Have you ever taken a moment to consider just how a picture is actually captured? The whole process seems a bit magical if you think about it, you push a button, the shutter clicks and a moment in time is captured (in varying levels of quality, depending on your equipment). Tony Hakim is using this article as a means of introducing readers to the science of photography.
Capturing the light
Boiling it down to the very basics, a photograph is essentially a recording of the visible light reflected from all of the objects in the camera’s field of view. This reflected light causes a chemical change in the film inside the camera that can then be developed, amplified or modified into a photograph. The process whereby light causes these chemical changes in film is known as photochemistry.
The film itself
I’m sure most of us are familiar with the long strips of plastic that make up the interior of a roll of film? This is the film itself, the heart of which is called the base and is comprised of celluloid around 0.025mm thick. One side of the film is then coated with layers of chemicals that cause photochemistry to happen. Not all of the layers capture light; some contain sub-micron sized grains known as silver-halide crystals which act as photon detectors. These layers act as what we typically know as filters, as in, they filter the light in order to achieve a desired effect.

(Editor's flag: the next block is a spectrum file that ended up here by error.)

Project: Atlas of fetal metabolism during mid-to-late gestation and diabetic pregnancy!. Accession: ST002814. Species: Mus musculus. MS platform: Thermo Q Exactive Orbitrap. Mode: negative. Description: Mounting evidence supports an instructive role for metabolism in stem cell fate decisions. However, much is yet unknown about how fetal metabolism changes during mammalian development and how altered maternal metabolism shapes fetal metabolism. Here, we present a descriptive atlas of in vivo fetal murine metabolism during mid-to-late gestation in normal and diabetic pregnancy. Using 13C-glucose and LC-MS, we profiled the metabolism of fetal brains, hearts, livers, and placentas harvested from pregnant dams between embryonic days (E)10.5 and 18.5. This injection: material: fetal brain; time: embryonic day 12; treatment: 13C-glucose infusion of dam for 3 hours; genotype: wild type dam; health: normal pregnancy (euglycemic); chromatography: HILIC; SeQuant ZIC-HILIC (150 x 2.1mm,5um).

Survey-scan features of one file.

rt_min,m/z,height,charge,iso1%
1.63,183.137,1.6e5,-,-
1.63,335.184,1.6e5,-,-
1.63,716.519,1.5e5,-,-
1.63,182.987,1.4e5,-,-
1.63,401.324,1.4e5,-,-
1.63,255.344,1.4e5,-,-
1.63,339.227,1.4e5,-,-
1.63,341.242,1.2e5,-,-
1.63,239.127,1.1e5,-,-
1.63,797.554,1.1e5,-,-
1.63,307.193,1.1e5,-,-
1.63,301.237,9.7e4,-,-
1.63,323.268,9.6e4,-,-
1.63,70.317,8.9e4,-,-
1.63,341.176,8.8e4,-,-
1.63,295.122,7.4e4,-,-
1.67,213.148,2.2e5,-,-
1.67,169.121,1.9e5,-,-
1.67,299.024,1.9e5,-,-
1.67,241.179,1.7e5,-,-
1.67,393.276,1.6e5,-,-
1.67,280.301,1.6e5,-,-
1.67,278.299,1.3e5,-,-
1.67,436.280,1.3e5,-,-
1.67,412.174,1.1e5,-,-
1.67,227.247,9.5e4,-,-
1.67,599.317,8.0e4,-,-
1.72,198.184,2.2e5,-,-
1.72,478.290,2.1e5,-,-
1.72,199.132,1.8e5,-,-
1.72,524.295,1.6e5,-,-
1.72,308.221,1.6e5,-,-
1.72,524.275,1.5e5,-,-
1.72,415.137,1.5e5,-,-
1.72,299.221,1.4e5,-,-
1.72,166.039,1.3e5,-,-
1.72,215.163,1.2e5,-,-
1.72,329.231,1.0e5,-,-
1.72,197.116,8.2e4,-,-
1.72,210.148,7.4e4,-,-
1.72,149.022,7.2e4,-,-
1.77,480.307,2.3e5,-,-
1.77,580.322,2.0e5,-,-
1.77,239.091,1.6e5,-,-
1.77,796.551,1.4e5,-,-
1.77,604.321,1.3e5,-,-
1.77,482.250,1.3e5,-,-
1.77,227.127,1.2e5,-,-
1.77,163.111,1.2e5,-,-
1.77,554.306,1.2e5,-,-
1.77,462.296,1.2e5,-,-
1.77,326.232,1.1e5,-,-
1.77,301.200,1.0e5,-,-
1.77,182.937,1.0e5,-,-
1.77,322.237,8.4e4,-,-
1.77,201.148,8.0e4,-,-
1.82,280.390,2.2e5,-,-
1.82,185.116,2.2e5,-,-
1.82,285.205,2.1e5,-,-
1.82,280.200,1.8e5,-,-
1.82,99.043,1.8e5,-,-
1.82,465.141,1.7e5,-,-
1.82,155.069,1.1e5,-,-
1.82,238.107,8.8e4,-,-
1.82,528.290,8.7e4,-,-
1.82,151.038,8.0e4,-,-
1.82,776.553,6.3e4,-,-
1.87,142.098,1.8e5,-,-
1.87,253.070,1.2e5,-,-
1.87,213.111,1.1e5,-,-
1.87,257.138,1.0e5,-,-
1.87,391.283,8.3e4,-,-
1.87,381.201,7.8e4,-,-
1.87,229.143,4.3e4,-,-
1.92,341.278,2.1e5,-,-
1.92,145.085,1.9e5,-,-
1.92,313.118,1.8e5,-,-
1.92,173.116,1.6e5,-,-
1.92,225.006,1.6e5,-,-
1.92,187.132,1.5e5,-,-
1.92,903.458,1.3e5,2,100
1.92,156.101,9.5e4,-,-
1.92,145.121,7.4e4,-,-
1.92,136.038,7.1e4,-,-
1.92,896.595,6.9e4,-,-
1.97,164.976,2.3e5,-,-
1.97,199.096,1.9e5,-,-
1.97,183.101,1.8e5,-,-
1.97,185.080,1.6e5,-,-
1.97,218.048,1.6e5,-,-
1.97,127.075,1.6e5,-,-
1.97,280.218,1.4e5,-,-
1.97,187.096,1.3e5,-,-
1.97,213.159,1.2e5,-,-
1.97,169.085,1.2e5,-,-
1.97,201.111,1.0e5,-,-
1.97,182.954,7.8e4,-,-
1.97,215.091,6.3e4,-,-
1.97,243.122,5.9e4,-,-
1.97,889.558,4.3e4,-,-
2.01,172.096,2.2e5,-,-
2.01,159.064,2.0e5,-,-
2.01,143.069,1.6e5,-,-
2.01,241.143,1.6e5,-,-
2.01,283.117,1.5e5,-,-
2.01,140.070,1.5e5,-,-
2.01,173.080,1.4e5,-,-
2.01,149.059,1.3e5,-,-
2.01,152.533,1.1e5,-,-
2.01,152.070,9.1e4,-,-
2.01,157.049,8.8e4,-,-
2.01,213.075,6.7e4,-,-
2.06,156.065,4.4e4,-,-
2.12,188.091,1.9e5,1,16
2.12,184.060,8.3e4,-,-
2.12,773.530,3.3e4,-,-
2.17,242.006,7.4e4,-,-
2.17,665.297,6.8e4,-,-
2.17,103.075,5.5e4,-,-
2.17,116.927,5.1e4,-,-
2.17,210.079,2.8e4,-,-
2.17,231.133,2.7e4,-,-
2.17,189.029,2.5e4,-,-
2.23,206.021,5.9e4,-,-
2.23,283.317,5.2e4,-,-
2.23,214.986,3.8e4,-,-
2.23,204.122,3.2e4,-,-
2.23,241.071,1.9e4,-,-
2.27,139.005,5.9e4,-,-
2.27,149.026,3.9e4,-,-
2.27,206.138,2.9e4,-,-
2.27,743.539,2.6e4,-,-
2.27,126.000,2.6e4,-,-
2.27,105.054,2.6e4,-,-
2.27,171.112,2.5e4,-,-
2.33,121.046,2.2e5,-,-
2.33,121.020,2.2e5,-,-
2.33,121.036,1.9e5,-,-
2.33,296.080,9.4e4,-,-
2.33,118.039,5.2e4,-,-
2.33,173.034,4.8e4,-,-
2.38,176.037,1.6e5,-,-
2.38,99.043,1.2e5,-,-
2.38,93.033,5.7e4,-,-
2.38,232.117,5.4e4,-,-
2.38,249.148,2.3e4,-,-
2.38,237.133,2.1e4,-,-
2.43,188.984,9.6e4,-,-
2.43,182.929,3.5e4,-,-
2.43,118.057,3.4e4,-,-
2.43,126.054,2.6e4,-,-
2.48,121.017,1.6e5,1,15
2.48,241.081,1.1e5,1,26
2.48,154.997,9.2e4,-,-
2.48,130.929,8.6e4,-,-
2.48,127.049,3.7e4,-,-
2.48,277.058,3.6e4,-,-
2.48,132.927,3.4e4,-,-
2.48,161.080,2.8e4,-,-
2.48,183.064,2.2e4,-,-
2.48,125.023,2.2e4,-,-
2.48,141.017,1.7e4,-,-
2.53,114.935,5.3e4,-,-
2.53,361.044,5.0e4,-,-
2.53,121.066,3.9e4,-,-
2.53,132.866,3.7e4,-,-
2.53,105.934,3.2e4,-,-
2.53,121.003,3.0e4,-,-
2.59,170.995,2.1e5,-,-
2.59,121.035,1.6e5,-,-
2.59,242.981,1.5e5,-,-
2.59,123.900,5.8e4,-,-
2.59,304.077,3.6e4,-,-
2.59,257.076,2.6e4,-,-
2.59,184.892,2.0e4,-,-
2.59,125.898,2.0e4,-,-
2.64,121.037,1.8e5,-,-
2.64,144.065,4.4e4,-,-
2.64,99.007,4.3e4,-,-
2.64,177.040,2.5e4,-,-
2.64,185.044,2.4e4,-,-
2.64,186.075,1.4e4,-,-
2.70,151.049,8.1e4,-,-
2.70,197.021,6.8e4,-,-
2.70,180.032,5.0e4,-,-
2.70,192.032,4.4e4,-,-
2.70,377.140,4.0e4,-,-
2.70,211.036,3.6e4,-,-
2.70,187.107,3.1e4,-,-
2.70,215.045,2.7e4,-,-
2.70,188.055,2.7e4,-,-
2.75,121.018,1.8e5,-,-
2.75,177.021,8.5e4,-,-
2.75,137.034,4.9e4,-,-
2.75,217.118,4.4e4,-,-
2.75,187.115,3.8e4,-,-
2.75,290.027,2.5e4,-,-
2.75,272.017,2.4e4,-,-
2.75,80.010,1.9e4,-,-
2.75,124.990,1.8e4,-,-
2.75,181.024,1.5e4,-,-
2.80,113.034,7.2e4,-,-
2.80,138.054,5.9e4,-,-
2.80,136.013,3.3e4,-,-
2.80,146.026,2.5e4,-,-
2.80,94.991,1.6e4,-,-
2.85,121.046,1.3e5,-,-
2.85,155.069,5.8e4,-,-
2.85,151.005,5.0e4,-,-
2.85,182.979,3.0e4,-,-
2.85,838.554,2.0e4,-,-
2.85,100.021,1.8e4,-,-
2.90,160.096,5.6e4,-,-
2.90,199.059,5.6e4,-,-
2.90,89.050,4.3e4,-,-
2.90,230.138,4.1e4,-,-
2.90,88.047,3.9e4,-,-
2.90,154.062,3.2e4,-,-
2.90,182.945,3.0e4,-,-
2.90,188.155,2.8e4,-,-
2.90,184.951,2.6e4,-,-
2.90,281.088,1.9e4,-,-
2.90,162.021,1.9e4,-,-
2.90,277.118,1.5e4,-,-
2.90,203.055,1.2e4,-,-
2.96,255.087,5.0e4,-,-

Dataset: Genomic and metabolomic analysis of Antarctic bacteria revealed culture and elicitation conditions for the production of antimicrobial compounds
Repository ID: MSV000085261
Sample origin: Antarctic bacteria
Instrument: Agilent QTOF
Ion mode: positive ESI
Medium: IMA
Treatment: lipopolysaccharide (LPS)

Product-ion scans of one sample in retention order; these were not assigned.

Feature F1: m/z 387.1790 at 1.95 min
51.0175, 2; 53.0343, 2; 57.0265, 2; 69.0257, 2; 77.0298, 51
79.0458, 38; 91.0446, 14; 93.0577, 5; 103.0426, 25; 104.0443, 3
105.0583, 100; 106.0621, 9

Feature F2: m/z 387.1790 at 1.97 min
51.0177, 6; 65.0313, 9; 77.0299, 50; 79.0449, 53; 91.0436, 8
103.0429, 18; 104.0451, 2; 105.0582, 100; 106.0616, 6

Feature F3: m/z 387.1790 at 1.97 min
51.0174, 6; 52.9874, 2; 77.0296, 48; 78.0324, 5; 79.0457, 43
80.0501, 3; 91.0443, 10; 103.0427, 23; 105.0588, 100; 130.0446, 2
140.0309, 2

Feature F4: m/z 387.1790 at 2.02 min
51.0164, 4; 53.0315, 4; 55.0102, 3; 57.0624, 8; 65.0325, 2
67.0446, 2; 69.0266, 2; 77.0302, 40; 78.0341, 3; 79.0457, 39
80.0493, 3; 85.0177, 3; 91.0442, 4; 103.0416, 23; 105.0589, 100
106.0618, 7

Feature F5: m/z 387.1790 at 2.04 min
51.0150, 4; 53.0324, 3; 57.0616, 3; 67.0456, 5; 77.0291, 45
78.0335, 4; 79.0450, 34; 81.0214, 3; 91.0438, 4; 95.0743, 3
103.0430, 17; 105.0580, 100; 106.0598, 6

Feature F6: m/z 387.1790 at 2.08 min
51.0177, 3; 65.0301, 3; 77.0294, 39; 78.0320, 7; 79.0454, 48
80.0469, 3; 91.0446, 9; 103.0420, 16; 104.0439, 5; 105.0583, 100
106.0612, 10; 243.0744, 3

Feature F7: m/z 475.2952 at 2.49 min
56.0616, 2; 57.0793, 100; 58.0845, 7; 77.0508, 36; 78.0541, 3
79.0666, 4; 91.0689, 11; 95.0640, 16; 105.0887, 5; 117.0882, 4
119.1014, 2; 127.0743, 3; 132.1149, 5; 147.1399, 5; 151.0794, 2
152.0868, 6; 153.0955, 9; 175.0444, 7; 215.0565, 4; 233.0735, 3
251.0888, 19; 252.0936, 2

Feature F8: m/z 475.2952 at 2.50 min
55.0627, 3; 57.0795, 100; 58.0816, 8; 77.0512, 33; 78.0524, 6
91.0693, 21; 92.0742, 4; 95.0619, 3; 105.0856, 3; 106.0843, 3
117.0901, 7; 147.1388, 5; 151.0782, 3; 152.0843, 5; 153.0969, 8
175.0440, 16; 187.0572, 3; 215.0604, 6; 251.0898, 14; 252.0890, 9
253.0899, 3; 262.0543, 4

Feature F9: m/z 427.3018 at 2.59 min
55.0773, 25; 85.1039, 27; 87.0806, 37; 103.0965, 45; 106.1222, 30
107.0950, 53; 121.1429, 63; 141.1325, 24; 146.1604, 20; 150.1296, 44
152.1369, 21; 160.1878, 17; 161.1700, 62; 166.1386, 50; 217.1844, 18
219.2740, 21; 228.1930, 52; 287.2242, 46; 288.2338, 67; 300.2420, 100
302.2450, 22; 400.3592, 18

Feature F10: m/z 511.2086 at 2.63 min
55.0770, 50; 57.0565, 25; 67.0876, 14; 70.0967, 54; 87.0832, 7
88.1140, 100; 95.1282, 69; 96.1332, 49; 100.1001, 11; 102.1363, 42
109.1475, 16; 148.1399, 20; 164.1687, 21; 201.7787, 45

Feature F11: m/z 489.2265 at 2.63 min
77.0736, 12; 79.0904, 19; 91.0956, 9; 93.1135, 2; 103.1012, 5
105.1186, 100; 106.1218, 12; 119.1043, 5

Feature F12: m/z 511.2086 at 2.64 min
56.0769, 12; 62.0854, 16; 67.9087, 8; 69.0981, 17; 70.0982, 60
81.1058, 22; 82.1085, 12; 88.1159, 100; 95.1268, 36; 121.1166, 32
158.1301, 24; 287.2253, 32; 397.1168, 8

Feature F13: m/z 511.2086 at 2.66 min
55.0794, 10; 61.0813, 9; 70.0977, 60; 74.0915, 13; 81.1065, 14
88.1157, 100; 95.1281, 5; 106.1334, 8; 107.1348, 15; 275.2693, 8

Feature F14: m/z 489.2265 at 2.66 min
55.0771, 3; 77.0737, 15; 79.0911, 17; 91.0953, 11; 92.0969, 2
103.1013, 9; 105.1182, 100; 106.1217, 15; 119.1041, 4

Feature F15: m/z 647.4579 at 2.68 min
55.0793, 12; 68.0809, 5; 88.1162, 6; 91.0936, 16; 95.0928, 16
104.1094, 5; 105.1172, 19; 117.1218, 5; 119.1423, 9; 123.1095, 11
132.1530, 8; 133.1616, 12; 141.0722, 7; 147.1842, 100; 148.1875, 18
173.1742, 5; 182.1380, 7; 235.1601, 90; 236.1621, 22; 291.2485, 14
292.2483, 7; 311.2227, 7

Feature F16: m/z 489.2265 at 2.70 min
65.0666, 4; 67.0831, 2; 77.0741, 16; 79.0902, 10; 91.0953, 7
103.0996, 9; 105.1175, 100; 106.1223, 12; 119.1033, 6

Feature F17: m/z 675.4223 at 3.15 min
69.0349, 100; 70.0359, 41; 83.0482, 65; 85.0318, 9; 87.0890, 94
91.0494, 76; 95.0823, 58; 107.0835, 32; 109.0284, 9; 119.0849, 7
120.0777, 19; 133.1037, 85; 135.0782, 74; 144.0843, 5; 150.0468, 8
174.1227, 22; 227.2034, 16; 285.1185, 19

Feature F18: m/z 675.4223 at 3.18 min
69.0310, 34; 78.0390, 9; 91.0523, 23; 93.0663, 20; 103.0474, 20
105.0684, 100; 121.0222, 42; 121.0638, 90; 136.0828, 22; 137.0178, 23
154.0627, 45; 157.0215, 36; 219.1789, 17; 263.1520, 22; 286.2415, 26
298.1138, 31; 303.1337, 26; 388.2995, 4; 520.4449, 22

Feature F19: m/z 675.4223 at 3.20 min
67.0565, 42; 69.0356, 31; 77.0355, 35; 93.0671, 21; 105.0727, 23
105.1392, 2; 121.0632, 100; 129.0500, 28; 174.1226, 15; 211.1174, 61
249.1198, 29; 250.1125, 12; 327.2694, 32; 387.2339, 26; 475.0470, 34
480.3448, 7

Taking the picture
The first step towards taking a picture is finding the right levels of focus and exposure. This used to be a matter of manual tinkering, but nowadays most cameras are able to automatically detect the proper settings. Once you’ve actually pushed the button though, that’s when all of the interesting chemical reactions occur.
Of course, all of this only scratches the surface of the science behind photography. Tony Hakim recommends that you continue research if this article has piqued your interest.